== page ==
Infrastructure Debt Funds – An Alternative Source of Financing

by Elliot Bradbrook

  • 26 Jun 2012
  • INF

Infrastructure projects traditionally require significant levels of debt financing. Prior to the global financial crisis, it was commonplace for debt to account for anywhere up to and beyond 90% of total asset value, supported by limited levels of investor equity. Despite this, however, the contraction of the credit markets post-2008 has severely restricted the flow of available and affordable debt from traditional sources. Consequently, infrastructure fund managers have found it difficult to source the long-term funding needed to support both new developments and asset re-financings. In order to compensate for this shortfall in supply, a growing number of infrastructure fund managers have begun marketing debt funds as an alternative to traditional debt.

At present there are 46 unlisted infrastructure debt funds worldwide, a considerable increase on the 27 such funds 18 months ago. To date, 28 infrastructure debt funds have reached a final close, raising an aggregate $15.7bn and a further 18 infrastructure debt vehicles are currently on the road, targeting an aggregate $10.6bn from investors. These funds account for 12% of all infrastructure funds on the road and 11% of total capital being sought by fund managers. Of these 18 debt vehicles, 12 have already held at least one interim close, raising $1.6bn towards their collective fundraising targets.

EIG Global Energy Partners is the most prominent infrastructure debt fund manager by total capital raised, having raised $7.9bn across its four infrastructure debt vehicles. These funds are global in nature and make both debt and equity investments in energy and natural resources-related opportunities. Other significant debt fund managers include US-based Darby Overseas Investments and Canada-based Cordiant Capital, which handle nine infrastructure debt funds between them that are focused on Asian and emerging market infrastructure projects.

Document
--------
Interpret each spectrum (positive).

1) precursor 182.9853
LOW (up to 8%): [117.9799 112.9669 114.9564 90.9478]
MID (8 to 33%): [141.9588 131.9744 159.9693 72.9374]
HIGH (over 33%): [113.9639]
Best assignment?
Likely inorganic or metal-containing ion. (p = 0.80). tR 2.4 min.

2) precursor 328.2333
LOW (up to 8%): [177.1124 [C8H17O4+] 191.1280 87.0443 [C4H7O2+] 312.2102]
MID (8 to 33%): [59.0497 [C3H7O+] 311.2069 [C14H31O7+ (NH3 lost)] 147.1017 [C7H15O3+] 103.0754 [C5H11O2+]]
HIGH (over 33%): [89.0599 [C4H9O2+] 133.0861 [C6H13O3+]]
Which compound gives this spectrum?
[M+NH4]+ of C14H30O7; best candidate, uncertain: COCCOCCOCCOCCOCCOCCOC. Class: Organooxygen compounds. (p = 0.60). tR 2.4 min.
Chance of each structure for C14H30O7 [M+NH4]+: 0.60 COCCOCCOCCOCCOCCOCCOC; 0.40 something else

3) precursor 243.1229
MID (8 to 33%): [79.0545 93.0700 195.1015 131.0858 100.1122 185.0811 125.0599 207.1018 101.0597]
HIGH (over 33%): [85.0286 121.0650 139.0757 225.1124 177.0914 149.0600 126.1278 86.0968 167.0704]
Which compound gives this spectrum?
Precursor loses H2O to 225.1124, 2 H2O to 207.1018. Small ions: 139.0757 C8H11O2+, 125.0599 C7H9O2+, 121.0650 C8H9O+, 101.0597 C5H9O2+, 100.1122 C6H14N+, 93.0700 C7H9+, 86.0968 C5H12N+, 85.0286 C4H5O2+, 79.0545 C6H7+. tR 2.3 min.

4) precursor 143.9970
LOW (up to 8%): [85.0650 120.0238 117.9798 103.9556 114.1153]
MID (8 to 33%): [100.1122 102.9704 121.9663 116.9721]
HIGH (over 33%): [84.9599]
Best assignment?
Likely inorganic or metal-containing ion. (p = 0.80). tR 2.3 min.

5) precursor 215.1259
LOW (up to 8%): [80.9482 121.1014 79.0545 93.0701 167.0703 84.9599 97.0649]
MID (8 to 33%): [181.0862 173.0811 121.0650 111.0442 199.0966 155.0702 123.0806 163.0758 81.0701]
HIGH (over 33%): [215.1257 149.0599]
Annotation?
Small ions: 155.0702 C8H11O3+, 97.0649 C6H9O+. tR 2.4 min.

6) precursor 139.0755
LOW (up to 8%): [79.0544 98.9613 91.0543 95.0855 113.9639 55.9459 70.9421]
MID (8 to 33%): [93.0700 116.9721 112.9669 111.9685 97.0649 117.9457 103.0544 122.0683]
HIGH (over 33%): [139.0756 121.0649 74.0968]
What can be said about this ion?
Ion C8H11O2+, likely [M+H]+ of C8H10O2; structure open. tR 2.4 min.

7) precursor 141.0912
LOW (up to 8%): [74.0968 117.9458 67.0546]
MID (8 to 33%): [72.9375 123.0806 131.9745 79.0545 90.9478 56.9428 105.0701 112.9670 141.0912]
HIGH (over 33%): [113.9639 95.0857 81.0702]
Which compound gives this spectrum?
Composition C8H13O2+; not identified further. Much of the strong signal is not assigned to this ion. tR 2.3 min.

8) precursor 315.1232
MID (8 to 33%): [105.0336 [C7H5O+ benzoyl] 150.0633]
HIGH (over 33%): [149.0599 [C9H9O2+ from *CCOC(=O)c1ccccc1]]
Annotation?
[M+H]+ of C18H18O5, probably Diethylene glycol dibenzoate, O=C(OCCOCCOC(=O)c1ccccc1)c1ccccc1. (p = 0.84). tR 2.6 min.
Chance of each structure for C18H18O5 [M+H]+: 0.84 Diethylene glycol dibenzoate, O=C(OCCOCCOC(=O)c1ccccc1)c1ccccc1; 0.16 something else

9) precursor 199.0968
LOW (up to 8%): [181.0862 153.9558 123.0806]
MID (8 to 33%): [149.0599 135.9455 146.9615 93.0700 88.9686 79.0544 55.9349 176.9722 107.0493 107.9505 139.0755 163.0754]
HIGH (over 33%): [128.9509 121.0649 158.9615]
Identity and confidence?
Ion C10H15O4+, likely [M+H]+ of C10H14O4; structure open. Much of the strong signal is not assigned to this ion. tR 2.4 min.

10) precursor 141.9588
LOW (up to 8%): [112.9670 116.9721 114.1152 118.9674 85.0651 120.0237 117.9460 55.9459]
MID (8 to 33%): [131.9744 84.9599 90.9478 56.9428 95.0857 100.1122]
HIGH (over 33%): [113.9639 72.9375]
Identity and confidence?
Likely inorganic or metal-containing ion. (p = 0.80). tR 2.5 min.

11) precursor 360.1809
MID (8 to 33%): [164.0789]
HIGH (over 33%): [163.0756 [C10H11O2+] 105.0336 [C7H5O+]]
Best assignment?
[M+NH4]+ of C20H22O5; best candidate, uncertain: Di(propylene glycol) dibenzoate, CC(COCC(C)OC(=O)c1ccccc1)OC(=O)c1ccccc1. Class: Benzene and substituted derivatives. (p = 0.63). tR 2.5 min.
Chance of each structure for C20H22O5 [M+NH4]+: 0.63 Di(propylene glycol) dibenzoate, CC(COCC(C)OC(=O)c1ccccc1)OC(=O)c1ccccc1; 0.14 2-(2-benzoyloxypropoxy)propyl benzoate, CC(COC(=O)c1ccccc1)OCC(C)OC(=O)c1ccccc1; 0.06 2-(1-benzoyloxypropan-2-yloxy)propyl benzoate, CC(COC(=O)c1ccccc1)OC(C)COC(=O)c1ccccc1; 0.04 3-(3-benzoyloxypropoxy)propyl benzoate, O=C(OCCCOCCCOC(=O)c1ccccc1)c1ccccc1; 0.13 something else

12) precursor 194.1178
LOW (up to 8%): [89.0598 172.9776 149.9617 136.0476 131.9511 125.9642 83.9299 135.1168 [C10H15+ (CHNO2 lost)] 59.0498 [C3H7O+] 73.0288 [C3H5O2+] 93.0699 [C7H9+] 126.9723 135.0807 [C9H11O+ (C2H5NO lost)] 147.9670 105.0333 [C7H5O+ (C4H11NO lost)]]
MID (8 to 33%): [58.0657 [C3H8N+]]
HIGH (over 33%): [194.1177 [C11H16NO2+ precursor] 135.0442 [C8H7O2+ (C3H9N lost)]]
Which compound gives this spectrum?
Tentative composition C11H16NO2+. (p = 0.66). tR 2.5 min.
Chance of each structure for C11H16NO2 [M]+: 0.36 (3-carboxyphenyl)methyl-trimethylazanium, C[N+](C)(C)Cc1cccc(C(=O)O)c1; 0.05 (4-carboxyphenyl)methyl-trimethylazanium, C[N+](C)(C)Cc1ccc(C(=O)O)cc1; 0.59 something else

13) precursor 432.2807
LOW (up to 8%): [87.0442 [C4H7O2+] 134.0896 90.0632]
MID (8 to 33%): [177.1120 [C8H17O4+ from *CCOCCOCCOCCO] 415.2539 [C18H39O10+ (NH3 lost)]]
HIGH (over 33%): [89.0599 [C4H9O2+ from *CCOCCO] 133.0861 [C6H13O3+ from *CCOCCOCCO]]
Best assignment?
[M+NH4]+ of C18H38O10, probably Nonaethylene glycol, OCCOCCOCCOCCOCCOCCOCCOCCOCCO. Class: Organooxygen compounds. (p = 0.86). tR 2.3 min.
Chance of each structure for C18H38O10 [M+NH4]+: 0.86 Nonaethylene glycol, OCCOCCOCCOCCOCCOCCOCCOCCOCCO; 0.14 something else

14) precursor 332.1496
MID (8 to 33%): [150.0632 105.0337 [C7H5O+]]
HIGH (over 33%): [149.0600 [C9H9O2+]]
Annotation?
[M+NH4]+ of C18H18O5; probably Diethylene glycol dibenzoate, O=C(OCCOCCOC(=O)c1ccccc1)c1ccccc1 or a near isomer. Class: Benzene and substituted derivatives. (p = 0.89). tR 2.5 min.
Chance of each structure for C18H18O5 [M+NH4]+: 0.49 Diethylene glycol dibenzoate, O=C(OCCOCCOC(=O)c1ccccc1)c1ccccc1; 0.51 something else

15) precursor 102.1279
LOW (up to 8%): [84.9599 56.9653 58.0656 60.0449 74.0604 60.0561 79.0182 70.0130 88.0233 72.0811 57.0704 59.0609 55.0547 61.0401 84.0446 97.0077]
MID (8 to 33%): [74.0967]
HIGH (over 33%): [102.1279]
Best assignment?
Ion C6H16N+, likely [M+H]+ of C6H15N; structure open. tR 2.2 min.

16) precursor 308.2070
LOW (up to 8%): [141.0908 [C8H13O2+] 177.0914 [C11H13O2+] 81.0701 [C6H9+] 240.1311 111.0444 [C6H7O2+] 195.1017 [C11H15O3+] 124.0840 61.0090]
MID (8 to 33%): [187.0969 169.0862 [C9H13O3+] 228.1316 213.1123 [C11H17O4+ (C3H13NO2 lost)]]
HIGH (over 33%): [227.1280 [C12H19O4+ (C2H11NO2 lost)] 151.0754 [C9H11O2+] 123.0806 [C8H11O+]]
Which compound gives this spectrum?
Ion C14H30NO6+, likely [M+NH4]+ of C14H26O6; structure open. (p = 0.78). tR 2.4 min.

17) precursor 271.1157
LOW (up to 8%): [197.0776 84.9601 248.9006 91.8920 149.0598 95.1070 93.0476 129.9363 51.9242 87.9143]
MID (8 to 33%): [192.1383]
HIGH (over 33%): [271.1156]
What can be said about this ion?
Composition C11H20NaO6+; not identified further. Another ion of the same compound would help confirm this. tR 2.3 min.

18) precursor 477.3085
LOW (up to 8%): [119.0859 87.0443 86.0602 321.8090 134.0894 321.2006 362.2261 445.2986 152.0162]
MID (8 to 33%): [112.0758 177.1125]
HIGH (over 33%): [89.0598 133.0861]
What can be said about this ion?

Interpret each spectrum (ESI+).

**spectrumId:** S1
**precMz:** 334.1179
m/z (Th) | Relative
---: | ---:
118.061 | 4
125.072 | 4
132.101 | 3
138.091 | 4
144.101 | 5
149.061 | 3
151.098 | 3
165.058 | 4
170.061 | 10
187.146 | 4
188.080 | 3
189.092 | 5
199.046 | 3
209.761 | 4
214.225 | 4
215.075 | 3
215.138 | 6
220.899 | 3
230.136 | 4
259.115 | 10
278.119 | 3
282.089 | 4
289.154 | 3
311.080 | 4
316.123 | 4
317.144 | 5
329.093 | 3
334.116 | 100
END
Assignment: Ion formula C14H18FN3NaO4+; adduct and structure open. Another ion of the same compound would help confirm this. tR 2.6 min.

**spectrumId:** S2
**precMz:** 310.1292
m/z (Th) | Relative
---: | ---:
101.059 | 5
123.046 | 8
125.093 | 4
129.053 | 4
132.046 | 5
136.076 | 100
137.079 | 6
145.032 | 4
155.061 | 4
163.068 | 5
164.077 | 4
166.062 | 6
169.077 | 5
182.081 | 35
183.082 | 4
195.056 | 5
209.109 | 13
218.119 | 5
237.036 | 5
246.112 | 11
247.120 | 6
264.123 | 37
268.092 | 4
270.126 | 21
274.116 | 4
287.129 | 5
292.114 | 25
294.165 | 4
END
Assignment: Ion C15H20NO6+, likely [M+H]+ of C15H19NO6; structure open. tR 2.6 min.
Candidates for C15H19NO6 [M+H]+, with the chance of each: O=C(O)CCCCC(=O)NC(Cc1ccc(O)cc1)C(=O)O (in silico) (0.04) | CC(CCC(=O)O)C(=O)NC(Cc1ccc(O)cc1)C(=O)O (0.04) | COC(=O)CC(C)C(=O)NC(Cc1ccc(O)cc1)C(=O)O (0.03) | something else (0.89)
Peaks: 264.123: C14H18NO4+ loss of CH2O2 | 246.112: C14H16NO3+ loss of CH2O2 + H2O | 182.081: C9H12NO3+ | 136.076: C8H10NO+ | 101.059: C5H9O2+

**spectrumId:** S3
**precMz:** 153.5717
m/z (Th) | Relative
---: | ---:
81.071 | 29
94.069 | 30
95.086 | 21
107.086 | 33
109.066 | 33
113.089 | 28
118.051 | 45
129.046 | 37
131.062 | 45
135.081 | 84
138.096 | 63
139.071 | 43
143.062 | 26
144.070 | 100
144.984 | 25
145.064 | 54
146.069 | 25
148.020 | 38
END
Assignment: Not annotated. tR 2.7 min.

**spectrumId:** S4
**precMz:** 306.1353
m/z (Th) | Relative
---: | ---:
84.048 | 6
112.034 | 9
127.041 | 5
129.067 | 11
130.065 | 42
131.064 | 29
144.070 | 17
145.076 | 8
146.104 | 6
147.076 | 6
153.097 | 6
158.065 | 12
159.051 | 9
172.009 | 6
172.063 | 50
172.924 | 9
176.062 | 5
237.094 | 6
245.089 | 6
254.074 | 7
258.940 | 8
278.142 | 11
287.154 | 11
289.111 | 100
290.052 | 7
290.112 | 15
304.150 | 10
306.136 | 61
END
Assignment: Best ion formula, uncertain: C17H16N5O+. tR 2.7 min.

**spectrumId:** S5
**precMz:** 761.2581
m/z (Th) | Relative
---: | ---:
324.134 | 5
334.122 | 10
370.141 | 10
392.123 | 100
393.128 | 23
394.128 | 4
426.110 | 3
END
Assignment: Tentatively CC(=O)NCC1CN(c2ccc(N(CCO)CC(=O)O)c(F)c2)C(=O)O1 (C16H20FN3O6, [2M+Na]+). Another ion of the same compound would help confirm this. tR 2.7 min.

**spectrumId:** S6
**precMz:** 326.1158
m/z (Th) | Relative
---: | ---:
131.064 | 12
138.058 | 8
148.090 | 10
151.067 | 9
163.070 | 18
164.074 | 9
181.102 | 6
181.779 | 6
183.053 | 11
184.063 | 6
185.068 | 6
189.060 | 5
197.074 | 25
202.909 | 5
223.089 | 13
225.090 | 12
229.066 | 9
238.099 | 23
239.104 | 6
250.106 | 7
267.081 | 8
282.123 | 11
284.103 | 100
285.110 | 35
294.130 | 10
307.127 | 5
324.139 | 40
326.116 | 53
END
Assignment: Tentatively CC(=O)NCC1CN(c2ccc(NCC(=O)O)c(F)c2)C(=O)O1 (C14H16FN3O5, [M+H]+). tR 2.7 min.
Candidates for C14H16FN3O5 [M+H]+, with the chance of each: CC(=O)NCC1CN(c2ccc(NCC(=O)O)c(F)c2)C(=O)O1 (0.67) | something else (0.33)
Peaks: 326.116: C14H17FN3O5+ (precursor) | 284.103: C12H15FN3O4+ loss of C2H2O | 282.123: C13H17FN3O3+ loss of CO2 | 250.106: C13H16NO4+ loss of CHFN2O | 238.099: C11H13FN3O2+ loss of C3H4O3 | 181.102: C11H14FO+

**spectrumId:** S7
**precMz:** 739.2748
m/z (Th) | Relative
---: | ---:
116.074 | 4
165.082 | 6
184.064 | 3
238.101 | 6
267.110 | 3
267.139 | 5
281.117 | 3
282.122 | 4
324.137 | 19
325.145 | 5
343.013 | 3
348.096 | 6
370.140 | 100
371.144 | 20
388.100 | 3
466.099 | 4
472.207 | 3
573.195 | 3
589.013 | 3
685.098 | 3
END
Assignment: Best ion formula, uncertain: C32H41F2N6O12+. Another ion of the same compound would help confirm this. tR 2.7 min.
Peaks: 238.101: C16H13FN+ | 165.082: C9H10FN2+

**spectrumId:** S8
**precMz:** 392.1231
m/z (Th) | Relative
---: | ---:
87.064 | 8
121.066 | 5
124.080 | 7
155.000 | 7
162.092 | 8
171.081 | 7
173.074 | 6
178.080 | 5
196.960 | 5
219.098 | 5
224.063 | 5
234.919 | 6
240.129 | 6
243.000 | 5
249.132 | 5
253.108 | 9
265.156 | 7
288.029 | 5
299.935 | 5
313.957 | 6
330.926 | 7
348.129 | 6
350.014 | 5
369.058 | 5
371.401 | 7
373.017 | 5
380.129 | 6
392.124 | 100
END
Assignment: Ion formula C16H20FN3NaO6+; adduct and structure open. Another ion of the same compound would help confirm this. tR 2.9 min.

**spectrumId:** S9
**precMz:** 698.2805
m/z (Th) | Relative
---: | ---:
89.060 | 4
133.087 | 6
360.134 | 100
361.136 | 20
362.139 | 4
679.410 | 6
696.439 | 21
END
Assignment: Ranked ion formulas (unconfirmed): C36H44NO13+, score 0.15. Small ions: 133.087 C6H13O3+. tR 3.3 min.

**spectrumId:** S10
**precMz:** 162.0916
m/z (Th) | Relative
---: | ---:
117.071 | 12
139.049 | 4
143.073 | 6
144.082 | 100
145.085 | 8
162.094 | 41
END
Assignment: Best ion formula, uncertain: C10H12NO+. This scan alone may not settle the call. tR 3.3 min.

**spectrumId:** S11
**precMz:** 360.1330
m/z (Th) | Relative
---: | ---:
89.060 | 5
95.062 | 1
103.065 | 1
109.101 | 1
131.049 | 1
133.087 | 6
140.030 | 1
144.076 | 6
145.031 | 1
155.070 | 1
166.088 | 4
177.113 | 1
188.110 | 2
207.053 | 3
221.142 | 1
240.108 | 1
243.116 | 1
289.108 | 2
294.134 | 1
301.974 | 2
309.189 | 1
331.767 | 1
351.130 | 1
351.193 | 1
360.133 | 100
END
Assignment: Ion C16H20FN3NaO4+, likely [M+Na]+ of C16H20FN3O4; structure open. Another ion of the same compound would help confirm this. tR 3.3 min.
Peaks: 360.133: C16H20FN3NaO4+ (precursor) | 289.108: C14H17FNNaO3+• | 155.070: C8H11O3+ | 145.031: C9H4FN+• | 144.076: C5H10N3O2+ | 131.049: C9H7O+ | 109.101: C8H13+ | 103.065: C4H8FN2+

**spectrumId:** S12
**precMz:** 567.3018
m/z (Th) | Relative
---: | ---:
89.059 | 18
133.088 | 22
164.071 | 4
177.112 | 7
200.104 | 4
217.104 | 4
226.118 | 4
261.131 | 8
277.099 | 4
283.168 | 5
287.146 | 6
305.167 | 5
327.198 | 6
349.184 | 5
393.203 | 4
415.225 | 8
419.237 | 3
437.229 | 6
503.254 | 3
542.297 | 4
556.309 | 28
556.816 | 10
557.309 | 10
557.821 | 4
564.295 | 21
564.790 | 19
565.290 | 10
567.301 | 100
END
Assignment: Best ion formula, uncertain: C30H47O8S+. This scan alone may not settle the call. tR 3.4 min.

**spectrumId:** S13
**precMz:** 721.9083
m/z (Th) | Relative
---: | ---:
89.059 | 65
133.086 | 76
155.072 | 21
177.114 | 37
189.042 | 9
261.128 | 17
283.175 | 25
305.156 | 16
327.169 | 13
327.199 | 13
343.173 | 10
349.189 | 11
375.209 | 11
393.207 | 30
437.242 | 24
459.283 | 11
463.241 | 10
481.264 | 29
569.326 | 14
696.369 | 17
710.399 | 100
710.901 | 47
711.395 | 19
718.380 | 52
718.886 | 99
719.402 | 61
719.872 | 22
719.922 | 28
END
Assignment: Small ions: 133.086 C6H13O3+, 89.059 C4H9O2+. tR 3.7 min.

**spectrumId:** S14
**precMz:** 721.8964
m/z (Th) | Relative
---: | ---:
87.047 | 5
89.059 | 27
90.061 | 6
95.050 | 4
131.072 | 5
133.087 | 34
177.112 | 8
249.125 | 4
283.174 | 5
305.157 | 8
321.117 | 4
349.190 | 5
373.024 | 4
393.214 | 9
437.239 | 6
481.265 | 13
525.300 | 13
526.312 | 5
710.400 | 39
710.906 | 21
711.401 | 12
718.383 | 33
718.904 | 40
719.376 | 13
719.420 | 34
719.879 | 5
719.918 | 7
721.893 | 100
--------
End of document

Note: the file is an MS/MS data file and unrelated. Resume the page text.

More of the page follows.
In terms of primary geographic focus, Europe is the most targeted single region, with 10 debt funds primarily focused on European assets. However, in terms of aggregate capital raised/sought, North America is the most important single area of activity for the infrastructure debt fund market, with $9.3bn raised, or targeted by, debt funds primarily focused on the region. Eighteen debt funds are primarily focused on regions outside of the European, Asian and North American markets, seven of which target investment opportunities in South America.

Institutional investor interest in infrastructure debt funds is certainly growing. At present there are 131 institutional investors worldwide that have either previously committed to an unlisted infrastructure debt fund, or would consider doing so in the future. As with any new or emerging strategy, institutional investors are likely to be cautious when committing capital to infrastructure debt funds, although more investors are becoming attuned to the benefits of utilizing various strategies to access the infrastructure market. In the post crisis environment, investors are likely to be attracted to those funds offering more predictable yields with a lower risk/return profile, as opposed to higher-risk strategies. This applies even more so for strategies that can offer portfolio diversification – a feature that infrastructure debt fund managers will look to capitalize on.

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